What’s Is It?
When is a loan not a loan? When it’s something else – for example, equity.
This is one of those pesky facts and circumstances issues that plague courts, taxpayers, and tax advisers to no end.
On one end of the spectrum, we have a pure debtor-creditor relationship. Very, very simply, a lender has transferred a portion of its funds to a borrower entity for the borrower’s use for a stated period of time (the “term” of the loan). In exchange for the use of the lender’s money (the principal), the borrower agrees to pay the lender a fixed rate of interest; basically, compensation for the time value of money – the longer the term of the loan, the higher the rate charged. At the end of the term, the borrower is required to return the principal to the lender, plus the amount of the accrued but unpaid interest. To secure its right to be paid the principal and interest, the lender may require that the borrower provide collateral for the loan, or it may require that the owners of the borrower entity guarantee the borrower’s obligations under the loan. On the liquidation of the borrower entity, the lender is entitled to receive the unpaid principal and interest owed by the borrower and nothing more. However, the lender is entitled to receive this sum before any amounts may be distributed to the owners of the borrower entity. To the extent any amount remains after payment of the principal and interest, such amounts belong to the borrower’s owners.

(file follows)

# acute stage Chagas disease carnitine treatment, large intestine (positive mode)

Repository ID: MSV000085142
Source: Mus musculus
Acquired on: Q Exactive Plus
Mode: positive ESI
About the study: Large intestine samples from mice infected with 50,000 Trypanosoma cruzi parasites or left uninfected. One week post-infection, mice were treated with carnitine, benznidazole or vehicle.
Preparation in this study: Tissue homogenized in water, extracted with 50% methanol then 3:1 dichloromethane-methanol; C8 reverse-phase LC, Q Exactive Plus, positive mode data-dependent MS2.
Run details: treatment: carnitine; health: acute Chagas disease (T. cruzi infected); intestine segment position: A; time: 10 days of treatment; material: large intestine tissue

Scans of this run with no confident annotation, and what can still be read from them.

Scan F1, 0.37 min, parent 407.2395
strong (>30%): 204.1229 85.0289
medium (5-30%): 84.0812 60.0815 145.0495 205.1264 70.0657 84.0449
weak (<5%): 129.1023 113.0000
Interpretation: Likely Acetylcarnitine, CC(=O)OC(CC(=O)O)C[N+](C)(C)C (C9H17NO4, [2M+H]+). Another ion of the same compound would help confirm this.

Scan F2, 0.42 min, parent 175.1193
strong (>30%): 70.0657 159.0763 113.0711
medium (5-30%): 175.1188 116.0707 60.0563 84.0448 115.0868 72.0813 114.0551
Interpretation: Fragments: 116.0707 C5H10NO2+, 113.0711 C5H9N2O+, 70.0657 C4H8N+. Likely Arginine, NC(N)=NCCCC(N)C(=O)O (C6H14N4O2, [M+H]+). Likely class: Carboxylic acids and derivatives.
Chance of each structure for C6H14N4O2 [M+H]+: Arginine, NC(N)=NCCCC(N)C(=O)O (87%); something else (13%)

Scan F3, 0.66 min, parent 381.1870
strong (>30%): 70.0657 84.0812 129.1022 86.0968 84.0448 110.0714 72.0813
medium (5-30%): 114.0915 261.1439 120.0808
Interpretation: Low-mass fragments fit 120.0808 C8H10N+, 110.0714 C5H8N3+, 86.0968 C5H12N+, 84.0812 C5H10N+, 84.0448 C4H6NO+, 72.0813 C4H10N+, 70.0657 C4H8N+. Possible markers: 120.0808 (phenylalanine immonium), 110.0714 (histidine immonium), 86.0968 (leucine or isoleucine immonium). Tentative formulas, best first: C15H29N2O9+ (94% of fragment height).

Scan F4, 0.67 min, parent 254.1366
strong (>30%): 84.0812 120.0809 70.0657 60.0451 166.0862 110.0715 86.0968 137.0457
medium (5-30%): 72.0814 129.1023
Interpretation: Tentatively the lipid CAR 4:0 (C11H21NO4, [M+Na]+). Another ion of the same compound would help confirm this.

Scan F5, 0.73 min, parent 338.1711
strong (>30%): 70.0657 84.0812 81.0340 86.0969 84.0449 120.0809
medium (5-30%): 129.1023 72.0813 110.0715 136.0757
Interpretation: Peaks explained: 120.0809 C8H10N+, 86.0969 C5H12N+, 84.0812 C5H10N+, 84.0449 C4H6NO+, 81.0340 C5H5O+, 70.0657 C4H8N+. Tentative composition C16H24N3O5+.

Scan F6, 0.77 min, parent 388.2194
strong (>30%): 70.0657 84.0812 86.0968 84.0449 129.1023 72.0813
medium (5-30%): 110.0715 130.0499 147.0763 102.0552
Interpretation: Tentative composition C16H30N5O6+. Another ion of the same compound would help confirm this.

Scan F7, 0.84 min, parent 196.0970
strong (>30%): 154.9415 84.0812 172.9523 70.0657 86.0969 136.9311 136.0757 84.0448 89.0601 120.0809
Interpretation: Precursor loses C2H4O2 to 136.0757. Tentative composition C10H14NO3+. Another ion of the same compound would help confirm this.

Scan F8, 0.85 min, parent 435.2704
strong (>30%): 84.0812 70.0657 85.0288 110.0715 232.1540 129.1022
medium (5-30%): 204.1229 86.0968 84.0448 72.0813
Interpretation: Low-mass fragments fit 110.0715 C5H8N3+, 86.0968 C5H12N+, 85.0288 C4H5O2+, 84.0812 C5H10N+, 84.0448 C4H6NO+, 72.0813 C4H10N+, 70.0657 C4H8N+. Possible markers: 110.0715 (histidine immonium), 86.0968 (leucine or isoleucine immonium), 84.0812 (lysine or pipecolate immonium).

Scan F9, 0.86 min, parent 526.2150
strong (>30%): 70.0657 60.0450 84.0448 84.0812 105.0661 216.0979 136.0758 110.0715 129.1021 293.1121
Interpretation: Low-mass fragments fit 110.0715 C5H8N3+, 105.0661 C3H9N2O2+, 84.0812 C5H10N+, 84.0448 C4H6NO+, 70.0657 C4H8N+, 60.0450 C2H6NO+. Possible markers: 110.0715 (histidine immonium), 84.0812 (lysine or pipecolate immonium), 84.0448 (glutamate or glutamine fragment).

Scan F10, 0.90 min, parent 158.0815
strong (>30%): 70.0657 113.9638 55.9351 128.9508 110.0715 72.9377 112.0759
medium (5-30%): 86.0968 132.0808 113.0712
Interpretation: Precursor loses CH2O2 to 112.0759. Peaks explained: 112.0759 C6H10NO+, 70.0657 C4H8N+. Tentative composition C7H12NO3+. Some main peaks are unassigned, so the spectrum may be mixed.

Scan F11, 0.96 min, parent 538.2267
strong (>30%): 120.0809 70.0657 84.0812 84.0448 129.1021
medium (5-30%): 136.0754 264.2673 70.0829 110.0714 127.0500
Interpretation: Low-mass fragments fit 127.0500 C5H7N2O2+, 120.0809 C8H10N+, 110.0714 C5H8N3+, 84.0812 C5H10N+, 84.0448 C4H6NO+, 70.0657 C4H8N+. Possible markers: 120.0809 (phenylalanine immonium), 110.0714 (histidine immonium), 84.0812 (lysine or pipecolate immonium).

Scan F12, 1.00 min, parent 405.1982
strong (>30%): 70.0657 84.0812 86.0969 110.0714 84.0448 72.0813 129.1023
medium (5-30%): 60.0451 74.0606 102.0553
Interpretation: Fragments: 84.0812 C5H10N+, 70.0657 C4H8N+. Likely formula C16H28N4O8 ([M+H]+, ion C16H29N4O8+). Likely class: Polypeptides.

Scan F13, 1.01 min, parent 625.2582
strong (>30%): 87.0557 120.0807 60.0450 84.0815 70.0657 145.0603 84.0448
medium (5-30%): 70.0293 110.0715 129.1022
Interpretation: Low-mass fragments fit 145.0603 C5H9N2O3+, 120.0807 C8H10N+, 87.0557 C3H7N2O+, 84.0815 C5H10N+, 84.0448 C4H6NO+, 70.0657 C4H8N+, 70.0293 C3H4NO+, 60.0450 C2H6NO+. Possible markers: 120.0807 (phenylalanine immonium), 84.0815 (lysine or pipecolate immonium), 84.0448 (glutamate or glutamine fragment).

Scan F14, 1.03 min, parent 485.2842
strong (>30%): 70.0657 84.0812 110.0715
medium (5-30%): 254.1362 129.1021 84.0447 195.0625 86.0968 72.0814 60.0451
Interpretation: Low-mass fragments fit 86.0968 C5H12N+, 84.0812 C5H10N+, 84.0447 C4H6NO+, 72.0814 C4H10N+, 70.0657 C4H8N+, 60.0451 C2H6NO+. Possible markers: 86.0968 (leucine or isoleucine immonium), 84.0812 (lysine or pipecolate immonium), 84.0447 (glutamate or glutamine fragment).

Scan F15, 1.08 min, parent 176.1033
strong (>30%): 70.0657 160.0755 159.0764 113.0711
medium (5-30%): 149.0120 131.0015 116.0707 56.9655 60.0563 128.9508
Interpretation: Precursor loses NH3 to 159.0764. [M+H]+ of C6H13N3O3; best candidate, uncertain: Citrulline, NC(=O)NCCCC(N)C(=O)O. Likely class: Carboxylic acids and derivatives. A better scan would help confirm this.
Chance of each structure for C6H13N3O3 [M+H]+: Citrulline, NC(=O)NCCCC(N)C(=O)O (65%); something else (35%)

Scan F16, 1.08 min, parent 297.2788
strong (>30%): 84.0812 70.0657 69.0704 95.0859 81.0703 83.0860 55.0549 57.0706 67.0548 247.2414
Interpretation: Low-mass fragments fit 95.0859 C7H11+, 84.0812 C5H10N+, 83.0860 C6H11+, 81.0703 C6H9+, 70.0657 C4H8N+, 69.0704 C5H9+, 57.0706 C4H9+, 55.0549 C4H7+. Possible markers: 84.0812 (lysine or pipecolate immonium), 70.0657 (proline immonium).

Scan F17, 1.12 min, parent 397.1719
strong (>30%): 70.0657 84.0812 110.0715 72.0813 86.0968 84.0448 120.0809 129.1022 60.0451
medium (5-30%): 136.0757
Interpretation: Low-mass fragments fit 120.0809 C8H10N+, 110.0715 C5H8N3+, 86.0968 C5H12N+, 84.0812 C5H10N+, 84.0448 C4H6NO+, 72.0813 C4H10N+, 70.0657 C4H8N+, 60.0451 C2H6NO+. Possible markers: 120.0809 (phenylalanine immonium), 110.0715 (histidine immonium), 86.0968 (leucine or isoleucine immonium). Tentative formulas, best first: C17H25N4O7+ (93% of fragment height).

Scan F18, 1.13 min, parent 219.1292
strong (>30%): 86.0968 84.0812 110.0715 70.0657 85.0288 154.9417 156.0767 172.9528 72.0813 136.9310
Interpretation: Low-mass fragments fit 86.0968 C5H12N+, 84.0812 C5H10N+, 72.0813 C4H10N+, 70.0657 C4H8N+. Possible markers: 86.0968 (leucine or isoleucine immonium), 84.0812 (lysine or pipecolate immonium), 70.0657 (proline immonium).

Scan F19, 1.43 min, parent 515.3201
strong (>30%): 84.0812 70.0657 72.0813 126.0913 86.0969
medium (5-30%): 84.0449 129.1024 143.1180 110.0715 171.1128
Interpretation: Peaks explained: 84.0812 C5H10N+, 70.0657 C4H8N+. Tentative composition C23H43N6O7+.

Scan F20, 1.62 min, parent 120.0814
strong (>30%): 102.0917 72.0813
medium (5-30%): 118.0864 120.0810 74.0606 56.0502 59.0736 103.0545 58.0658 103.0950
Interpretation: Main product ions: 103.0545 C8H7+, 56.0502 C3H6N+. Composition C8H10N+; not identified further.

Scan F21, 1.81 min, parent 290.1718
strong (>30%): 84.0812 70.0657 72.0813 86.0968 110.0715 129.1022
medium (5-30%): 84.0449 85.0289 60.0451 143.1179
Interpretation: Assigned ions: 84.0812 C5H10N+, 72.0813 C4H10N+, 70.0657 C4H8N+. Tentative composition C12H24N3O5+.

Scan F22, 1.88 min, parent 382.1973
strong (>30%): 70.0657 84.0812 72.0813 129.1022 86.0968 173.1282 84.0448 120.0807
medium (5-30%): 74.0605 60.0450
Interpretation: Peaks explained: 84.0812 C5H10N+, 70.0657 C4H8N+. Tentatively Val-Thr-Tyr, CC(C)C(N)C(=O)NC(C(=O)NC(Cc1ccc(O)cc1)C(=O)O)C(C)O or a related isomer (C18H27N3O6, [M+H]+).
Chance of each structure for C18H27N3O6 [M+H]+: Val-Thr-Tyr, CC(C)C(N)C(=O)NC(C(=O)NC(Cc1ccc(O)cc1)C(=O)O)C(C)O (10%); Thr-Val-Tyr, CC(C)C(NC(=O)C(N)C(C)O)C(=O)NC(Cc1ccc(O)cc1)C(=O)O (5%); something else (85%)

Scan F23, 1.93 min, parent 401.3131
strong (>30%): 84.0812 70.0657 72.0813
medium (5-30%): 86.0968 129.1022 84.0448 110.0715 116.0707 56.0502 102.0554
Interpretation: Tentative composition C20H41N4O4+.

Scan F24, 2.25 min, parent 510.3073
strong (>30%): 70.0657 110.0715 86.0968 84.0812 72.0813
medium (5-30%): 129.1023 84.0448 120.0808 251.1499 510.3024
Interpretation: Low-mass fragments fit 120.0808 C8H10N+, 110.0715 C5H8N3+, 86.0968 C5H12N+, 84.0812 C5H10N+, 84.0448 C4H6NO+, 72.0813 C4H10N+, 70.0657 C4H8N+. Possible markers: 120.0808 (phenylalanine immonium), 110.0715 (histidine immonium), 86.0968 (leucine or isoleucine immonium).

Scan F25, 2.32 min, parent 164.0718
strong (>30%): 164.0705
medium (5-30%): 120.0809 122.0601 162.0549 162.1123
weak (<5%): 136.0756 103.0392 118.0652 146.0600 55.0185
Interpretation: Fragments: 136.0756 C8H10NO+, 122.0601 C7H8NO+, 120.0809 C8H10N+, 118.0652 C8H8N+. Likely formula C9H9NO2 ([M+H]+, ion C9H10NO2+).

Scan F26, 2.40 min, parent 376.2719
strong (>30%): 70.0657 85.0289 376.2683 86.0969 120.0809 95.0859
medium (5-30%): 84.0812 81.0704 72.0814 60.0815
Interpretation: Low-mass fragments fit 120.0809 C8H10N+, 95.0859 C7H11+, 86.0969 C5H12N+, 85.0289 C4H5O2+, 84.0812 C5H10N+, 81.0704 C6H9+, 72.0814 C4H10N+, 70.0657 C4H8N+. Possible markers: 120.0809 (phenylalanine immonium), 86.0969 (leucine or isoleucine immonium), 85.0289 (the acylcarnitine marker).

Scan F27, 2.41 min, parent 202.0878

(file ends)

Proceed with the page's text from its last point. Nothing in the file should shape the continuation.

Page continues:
Continue Reading Shared Appreciation Interest: Debtor-Creditor or Partners?